Exclusive: Rotting Christ Dig Up Their Greek Roots for Aealo
Published Feb 25, 2010It's no secret that black metal veterans Rotting Christ incorporate their Mediterranean culture into their music. But for their latest release Aealo, which came out earlier this week on Season of Mist, the Greek band have taken their Hellenic theme to the next level. In an interview with Exclaim! front-man Sakis Tolis explains the inspirational recording of Aealo and letting their cultural roots shine through their music.
"We moved to the glorious Mount Olympus - the mountain of Gods - in order to get the inspiration we were really seeking for the recording [of Aealo]," Tolis says. "This is where the studio Lunatech was located and spending almost four months there and having a continuant spiritual touch, I think that we expressed our feelings as we really wished."
In the more than 20 years that Rotting Christ have been making music, they've always been a band that, despite being primarily black metal, even fans of other metal sub-genres enjoy. Tolis attributes this ability to cross those boundaries to their Greek upbringing.
"We were always seeking new directions [in music], keeping of course our roots," he explains. "But I think that our mentality, our Mediterranean mentality, led us to [crossing the black metal barrier] because Scandinavian people have much different personalities. I think that we provided, and still provide, an alternative way of how black metal could also sound."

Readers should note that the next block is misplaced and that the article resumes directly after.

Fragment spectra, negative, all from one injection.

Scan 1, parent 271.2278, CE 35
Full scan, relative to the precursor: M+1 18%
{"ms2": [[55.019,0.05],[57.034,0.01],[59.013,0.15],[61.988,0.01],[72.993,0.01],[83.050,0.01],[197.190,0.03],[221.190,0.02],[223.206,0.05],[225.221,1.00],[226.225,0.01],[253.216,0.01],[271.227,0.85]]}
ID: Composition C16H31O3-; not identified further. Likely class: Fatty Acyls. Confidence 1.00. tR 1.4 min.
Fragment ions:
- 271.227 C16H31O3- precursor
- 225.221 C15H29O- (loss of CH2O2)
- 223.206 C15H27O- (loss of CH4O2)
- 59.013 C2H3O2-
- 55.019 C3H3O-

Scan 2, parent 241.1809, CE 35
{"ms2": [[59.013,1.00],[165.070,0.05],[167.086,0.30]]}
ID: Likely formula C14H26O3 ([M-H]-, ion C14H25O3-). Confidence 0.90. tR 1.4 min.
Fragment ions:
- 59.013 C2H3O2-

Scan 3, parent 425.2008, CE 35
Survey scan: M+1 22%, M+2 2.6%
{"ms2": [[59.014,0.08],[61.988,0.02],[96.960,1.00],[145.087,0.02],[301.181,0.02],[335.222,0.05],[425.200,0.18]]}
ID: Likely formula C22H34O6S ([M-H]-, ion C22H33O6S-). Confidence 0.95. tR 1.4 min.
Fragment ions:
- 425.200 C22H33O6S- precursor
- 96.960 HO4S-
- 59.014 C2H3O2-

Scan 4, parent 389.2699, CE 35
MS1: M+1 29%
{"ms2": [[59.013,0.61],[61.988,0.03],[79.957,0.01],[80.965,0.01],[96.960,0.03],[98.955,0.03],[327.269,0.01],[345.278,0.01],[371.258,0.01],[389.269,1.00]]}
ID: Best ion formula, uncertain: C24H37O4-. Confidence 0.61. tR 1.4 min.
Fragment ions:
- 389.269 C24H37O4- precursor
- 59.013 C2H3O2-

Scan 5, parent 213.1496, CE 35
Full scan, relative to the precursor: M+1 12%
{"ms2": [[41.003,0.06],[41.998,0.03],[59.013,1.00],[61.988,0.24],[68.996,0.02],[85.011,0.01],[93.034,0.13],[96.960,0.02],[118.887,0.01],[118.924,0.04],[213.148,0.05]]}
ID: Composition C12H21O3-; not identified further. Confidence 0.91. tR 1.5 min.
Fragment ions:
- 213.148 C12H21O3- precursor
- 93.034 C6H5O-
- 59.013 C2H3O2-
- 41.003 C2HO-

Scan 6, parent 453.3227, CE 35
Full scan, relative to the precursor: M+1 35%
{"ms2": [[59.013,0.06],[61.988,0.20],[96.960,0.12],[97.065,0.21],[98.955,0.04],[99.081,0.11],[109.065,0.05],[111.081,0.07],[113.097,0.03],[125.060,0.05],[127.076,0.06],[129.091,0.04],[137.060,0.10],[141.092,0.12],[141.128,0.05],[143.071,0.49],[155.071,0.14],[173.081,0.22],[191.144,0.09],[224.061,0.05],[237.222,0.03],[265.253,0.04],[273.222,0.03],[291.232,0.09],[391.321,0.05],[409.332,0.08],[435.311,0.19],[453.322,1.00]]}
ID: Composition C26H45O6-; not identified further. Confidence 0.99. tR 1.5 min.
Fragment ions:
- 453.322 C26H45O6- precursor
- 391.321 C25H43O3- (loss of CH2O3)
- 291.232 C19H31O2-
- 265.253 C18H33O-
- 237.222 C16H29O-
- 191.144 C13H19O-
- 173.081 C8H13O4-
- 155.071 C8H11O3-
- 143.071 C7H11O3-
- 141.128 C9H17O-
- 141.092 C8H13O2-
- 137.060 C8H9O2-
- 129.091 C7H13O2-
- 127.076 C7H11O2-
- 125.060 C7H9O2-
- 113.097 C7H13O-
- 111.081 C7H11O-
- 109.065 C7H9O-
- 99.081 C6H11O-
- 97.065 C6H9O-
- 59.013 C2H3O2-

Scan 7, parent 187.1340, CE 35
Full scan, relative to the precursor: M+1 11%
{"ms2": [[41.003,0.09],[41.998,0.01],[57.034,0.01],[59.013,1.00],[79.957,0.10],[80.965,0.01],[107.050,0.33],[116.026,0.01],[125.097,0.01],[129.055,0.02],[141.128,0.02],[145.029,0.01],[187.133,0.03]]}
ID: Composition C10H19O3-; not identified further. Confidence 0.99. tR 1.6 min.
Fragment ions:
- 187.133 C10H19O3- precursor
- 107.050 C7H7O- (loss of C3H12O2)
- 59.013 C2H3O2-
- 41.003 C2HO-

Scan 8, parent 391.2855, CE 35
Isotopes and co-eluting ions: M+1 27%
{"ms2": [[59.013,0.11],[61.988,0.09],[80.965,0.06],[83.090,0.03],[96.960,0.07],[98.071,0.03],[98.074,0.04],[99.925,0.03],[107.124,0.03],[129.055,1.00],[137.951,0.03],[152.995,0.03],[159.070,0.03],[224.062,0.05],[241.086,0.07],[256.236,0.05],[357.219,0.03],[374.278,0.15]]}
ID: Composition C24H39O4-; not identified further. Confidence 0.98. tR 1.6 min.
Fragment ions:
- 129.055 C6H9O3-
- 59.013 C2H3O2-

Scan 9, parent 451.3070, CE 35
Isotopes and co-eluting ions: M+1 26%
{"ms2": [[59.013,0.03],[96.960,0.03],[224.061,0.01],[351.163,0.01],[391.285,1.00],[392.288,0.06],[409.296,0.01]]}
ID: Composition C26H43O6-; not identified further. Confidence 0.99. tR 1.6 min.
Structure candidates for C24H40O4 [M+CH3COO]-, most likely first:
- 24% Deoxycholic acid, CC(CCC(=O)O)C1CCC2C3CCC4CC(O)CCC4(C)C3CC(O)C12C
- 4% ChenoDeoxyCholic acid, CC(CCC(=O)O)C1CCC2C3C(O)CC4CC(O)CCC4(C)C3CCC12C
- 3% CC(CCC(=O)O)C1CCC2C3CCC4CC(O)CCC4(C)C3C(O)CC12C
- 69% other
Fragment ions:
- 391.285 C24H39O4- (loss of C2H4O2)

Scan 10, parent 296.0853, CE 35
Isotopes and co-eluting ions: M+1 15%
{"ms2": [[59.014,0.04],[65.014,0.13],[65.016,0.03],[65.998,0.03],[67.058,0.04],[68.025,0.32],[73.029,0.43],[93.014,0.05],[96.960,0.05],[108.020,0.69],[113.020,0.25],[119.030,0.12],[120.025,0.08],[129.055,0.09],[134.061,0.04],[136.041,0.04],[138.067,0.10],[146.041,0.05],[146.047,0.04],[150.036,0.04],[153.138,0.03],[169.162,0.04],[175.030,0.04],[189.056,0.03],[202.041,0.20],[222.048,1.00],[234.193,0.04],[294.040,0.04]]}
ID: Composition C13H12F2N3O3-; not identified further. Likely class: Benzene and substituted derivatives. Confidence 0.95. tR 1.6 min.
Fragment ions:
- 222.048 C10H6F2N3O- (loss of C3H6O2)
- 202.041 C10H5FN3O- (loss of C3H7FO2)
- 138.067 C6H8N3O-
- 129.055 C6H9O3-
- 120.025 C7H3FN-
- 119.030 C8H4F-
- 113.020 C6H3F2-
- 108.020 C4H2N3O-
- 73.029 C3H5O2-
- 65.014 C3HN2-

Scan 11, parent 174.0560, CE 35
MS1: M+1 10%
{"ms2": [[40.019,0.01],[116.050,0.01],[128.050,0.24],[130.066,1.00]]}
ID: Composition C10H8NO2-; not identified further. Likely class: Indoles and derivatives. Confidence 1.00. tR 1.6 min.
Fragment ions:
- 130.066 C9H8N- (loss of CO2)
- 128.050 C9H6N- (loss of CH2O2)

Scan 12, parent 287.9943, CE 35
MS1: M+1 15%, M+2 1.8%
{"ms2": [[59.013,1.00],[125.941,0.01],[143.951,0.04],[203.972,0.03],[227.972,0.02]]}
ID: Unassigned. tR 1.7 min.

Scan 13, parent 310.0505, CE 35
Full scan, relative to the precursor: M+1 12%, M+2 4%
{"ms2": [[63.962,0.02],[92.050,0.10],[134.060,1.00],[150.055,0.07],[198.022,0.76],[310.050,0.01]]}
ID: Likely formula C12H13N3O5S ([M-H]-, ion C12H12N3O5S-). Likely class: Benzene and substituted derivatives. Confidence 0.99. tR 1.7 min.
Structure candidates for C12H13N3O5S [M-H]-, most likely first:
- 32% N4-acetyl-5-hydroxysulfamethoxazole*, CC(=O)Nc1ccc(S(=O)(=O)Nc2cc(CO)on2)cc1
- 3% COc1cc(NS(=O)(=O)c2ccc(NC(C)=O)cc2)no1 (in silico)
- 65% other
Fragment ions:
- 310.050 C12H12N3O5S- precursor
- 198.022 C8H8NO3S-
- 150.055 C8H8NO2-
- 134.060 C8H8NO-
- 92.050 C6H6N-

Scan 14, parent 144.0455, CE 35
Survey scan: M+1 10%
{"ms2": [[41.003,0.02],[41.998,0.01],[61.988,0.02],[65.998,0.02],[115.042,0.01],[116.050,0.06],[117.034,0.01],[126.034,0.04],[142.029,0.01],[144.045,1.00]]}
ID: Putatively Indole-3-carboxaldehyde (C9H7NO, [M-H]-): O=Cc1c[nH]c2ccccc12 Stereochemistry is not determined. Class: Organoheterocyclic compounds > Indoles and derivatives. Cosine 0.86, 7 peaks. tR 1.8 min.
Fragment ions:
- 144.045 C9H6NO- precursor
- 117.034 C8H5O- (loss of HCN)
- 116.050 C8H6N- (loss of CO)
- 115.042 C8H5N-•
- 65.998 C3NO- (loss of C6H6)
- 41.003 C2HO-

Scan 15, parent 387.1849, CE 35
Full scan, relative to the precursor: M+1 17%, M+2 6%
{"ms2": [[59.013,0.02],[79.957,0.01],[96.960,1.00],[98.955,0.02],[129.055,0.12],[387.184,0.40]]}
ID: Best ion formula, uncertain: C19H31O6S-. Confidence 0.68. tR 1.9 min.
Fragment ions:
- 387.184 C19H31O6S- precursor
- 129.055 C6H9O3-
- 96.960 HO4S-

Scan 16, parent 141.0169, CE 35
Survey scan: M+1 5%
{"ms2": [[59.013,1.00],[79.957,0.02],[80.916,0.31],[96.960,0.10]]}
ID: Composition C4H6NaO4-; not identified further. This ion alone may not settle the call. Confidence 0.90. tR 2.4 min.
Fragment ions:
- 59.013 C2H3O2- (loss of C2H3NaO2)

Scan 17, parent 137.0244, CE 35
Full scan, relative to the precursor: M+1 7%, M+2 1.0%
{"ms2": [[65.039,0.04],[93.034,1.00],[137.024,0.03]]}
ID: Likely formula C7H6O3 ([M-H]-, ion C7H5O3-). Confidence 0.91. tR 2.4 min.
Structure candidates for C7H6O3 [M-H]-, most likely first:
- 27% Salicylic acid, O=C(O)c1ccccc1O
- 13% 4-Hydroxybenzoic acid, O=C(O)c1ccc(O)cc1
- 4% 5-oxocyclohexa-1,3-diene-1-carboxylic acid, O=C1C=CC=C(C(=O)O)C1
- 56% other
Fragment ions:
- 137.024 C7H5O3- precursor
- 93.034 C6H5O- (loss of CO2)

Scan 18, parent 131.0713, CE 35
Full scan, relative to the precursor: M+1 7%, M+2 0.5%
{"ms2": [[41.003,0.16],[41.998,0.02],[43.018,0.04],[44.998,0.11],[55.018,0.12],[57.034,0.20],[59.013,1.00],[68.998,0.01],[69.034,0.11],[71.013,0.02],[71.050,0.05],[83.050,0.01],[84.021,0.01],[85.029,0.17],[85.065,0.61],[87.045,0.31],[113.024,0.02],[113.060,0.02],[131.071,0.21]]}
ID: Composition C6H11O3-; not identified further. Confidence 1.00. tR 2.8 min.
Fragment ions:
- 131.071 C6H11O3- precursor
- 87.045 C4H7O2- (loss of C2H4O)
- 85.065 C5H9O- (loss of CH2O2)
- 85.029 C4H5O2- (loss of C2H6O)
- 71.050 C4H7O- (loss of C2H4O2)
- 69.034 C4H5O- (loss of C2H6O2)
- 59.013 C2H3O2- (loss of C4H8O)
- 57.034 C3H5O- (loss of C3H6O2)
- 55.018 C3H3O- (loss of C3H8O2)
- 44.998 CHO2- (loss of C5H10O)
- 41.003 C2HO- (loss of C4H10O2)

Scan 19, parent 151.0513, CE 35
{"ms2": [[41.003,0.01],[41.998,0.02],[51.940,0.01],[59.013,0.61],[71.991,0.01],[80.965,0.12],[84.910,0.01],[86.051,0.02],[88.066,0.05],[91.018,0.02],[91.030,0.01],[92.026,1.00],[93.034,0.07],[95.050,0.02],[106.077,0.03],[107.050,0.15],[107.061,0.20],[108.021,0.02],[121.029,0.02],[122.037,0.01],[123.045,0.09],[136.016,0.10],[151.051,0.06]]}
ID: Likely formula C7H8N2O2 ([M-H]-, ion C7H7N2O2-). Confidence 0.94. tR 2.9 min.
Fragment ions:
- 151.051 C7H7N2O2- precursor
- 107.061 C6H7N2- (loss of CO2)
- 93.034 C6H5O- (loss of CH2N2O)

Especially on Aealo, the band's tenth full-length and follow-up to 2007's highly revered Theogonia, there is a very distinct native Greek vibe. Tolis says that showcasing Rotting Christ's cultural roots in their music comes naturally.
"The more I grow, the more I return back to where I was born. I am more fascinated with the ancient Hellenic culture even if I consider myself as a citizen of planet Earth, and [on Aealo] I am more into my native cultural roots," he says.
Taking their cultural concept for the album a step even further, Rotting Christ enlisted the traditional Greek choir Pliades, who are featured on most of the tracks on Aealo. The female choir from Ipiros, on Greece's mainland, sing songs typically meant for funerals.
"We wanted to catch this primitive feeling. These ladies are specialized in singing lament songs based on the ancient Greek tradition and it definitely was a better choice for us rather than the usual digital keyboards. They add an additional dark atmosphere on the whole album and they definitely sound unique."
Another Greek aspect incorporated in the album is the title. "Aealo" is the transcription of an ancient Greek word into the Latin alphabet, meaning catastrophe or destruction. Tolis says that this reflects the musical and lyrical concept of the album.
"[Aealo] is how you feel when listening an album that has to do with the feelings of a warrior during a battle; weird, strange, anger, fear, grief and so many other variations of feelings that a warrior can have during a battle," he conveys. "Listening to the album you will feel that you are in the middle of a battlefield and you are fighting against your feelings!"